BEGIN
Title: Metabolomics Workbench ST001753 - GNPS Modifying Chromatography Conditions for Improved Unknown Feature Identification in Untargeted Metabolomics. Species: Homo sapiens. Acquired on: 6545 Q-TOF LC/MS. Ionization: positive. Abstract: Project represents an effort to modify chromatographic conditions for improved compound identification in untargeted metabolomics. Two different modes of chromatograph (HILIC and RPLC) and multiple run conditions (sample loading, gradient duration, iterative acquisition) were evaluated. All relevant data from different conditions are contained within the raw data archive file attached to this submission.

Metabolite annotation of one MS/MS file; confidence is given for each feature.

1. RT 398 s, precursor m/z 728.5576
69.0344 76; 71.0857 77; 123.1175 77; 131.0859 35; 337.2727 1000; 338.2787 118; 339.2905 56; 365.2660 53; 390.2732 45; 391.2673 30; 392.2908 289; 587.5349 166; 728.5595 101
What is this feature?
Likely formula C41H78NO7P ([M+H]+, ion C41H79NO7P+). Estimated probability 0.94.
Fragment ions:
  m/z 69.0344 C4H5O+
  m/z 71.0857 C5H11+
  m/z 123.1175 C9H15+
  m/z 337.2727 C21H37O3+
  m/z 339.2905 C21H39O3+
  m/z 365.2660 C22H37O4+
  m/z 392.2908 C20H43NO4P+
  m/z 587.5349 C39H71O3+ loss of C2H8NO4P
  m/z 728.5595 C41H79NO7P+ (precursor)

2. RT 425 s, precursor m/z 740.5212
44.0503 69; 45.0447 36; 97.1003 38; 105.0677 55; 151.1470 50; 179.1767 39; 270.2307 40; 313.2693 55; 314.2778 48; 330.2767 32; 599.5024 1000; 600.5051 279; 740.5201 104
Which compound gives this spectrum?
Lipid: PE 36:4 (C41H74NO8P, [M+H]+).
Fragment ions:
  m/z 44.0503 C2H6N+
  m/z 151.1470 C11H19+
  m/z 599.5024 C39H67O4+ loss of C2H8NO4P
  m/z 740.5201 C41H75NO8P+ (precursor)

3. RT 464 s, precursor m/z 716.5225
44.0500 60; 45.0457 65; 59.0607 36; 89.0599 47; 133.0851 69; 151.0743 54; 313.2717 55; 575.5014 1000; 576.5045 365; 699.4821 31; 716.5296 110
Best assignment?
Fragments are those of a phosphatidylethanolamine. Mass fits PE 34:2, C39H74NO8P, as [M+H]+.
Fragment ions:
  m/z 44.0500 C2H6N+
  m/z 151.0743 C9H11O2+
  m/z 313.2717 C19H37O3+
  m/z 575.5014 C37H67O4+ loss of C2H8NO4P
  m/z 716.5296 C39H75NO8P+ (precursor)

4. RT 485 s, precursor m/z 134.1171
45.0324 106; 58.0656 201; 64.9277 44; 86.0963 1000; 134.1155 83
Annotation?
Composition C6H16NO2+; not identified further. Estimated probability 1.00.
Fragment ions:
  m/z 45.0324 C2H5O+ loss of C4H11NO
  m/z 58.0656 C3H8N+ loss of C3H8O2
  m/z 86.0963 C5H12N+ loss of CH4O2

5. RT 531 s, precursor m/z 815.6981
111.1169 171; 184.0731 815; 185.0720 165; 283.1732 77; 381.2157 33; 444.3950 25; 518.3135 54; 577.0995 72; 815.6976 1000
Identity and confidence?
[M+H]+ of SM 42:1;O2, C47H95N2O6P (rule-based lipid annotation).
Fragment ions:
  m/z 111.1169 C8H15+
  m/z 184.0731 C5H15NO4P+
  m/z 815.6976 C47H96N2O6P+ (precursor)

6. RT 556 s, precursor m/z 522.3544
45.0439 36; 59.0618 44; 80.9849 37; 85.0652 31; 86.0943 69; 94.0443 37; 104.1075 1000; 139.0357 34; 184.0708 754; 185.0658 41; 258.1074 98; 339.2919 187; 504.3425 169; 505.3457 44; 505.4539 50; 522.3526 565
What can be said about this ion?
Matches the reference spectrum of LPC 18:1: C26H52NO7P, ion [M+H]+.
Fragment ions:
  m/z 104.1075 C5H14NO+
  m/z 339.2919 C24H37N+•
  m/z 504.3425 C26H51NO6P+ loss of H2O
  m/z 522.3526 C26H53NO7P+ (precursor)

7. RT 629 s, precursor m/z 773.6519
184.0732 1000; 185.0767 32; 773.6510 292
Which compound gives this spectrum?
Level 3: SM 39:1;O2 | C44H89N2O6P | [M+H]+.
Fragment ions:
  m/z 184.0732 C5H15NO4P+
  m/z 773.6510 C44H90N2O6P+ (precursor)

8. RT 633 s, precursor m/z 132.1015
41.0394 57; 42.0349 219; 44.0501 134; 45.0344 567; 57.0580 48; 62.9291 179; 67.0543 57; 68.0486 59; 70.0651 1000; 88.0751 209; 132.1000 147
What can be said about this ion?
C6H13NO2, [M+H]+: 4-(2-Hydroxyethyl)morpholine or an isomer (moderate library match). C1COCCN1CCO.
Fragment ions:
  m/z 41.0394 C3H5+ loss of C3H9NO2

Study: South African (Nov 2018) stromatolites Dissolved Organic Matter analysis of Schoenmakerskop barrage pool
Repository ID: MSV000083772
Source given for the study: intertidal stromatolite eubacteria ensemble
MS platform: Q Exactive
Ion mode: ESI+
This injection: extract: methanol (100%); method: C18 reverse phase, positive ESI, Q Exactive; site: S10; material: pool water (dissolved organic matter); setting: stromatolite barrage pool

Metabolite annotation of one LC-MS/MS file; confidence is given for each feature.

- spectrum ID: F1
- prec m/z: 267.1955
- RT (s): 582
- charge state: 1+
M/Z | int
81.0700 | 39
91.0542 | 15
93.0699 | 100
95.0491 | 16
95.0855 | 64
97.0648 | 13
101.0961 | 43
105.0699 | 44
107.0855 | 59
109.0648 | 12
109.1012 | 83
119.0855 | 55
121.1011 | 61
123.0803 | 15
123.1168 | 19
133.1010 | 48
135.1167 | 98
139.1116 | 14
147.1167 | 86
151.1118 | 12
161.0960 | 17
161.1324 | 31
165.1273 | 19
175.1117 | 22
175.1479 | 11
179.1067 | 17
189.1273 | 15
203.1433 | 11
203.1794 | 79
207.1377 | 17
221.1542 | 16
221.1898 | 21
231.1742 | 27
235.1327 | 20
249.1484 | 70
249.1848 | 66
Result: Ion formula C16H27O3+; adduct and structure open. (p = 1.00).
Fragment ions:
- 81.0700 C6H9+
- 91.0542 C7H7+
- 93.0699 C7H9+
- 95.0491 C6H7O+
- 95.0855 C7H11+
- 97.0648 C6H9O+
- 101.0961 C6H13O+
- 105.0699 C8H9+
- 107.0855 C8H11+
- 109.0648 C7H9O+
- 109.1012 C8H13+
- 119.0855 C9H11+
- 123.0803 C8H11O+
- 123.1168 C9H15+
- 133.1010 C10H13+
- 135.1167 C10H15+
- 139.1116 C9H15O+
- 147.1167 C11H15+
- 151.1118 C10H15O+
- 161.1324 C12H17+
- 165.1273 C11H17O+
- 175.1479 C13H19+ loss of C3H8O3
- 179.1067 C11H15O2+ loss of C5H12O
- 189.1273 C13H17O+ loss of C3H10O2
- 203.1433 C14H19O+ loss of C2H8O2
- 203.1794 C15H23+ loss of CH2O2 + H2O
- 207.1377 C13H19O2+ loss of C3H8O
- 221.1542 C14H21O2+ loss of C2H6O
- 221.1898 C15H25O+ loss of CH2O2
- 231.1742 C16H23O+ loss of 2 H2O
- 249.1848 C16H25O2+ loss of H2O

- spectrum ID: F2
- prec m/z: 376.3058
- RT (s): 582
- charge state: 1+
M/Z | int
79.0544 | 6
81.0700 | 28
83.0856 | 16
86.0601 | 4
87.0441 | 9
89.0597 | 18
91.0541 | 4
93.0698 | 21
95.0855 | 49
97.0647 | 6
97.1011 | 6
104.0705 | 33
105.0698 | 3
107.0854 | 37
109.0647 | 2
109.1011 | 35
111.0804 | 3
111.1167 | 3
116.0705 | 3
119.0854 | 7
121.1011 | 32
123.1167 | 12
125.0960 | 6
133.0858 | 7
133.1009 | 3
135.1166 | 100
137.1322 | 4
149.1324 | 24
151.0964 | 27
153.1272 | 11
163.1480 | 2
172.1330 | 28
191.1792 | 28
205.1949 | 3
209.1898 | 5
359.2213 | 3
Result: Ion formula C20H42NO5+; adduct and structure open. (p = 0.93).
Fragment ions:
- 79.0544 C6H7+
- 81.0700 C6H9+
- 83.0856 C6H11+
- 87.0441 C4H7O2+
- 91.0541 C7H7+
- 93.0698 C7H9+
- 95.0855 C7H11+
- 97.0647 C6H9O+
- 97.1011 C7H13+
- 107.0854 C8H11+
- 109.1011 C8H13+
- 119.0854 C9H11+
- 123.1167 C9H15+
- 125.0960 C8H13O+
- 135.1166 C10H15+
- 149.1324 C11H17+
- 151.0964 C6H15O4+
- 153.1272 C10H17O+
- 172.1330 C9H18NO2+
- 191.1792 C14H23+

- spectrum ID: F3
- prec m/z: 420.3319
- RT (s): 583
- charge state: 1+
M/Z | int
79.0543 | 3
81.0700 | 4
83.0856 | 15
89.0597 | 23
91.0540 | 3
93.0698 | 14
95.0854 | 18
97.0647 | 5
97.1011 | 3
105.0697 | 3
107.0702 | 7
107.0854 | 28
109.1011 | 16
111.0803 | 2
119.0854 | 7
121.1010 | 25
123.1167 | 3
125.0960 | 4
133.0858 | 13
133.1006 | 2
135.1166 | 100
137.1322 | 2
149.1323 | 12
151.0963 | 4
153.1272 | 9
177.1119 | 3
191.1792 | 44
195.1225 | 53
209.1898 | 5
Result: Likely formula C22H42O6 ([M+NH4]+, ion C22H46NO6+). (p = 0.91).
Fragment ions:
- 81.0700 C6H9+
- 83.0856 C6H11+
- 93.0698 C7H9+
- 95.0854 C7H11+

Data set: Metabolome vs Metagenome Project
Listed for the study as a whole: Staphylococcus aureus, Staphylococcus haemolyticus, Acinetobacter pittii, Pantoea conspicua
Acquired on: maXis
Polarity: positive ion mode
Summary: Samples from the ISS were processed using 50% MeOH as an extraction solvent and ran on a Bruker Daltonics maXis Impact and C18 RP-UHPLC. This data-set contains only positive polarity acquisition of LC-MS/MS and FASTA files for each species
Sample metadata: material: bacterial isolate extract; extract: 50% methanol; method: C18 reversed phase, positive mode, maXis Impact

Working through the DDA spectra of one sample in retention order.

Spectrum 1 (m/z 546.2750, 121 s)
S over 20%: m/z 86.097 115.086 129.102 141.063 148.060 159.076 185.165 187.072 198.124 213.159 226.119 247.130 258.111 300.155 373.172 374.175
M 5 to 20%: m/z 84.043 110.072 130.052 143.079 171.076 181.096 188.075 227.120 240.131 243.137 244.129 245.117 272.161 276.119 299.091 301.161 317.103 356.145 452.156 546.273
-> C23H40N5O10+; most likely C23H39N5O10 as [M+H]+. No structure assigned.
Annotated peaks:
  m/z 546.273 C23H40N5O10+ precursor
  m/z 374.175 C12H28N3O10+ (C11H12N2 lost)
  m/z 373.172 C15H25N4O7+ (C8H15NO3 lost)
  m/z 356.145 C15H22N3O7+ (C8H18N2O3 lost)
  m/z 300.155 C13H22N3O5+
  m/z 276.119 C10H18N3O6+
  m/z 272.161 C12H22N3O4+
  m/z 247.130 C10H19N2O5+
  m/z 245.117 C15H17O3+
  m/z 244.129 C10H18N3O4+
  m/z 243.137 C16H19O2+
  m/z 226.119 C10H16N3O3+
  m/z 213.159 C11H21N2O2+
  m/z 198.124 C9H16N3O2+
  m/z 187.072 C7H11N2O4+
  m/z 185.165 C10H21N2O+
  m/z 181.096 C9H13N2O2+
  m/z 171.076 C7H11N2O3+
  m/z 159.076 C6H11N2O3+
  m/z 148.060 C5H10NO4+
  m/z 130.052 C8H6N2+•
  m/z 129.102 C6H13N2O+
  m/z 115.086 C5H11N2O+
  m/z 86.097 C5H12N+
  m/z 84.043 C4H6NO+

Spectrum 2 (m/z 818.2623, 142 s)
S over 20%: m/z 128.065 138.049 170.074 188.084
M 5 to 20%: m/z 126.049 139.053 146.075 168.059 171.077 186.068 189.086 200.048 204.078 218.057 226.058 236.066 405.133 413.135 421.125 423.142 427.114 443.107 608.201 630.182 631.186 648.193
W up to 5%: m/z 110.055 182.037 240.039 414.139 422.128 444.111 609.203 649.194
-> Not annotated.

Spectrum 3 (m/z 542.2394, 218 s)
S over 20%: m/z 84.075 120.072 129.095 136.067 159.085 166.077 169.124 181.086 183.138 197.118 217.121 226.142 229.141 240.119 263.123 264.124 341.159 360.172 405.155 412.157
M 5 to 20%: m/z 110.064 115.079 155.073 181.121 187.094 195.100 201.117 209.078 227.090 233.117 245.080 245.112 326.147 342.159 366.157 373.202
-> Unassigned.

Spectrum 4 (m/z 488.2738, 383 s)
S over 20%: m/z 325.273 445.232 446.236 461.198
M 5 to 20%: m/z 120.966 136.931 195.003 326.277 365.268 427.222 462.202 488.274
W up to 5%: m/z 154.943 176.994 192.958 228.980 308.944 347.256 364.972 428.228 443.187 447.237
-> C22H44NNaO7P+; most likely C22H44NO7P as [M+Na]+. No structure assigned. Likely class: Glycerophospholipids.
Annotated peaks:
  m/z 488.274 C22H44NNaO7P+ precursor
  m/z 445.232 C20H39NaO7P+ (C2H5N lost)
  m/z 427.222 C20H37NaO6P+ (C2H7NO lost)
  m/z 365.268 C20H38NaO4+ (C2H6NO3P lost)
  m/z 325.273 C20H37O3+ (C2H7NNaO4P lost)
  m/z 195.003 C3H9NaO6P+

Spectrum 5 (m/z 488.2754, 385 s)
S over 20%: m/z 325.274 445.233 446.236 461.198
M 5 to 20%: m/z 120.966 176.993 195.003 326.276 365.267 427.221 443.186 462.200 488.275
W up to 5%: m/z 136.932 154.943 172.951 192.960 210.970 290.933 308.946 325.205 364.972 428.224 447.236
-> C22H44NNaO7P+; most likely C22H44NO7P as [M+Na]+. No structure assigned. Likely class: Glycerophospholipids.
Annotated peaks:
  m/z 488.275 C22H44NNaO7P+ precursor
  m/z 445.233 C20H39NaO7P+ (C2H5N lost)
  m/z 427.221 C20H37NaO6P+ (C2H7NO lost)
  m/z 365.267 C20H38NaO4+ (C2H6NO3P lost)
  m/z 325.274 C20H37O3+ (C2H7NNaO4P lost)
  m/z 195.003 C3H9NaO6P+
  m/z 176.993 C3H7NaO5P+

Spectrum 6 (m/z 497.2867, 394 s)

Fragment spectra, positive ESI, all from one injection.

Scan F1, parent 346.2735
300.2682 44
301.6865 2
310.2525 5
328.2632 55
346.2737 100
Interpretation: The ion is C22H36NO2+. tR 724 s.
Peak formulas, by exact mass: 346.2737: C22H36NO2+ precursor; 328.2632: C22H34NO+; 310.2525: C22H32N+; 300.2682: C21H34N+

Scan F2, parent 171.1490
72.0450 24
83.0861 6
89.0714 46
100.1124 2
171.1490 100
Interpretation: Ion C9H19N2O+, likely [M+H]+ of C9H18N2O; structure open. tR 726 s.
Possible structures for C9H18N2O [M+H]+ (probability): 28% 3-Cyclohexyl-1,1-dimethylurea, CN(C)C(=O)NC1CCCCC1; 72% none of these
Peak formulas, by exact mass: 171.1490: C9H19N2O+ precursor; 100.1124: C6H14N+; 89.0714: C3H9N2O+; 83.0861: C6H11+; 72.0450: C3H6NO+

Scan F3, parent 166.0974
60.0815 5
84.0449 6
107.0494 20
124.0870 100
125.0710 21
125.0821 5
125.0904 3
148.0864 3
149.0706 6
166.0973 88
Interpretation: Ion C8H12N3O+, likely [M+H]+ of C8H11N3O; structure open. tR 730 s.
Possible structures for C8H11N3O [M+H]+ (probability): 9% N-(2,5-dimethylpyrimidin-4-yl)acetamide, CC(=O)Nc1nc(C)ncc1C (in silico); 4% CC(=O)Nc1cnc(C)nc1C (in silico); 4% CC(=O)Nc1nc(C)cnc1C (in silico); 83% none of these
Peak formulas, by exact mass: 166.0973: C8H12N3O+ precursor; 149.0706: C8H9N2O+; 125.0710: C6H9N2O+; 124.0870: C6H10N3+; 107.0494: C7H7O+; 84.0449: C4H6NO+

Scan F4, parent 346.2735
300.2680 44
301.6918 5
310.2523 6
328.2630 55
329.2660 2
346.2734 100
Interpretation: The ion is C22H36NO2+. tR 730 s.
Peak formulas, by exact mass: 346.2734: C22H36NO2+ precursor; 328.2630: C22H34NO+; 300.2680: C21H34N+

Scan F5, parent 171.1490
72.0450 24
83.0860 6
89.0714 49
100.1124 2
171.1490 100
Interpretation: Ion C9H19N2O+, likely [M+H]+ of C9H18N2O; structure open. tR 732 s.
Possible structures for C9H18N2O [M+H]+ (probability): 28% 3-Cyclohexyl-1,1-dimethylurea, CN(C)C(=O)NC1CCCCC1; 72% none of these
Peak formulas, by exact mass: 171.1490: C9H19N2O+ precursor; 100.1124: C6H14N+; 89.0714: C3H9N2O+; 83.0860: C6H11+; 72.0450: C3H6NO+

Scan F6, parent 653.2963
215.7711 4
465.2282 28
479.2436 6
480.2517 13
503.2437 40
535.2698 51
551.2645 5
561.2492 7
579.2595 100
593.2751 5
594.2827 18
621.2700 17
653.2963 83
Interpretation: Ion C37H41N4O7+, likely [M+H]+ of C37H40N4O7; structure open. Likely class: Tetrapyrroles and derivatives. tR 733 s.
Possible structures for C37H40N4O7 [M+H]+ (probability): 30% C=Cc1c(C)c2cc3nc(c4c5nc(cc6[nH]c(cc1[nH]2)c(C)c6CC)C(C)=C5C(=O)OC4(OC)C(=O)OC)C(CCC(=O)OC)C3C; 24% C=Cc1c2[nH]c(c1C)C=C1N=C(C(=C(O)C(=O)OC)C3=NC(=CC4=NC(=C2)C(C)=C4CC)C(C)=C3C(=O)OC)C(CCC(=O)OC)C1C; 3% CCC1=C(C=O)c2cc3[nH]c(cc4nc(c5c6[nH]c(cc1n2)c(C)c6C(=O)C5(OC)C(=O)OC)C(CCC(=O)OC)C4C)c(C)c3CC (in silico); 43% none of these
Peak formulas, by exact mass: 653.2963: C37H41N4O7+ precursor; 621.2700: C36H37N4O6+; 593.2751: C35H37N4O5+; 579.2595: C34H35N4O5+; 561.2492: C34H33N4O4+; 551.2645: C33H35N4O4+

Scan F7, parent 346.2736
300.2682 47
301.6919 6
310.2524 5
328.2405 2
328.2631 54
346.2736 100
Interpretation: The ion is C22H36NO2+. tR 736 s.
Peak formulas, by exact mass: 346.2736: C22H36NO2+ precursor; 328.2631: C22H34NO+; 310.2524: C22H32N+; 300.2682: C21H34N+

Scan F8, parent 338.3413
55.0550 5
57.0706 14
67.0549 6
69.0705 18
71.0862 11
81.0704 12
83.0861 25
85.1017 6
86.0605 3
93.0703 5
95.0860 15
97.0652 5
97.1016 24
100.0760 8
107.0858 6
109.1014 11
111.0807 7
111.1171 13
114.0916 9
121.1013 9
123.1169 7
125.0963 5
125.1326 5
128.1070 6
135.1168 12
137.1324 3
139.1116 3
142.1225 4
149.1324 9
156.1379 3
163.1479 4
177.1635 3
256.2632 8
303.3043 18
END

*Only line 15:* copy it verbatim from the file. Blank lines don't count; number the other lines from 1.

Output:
  m/z 587.5349 C39H71O3+ loss of C2H8NO4P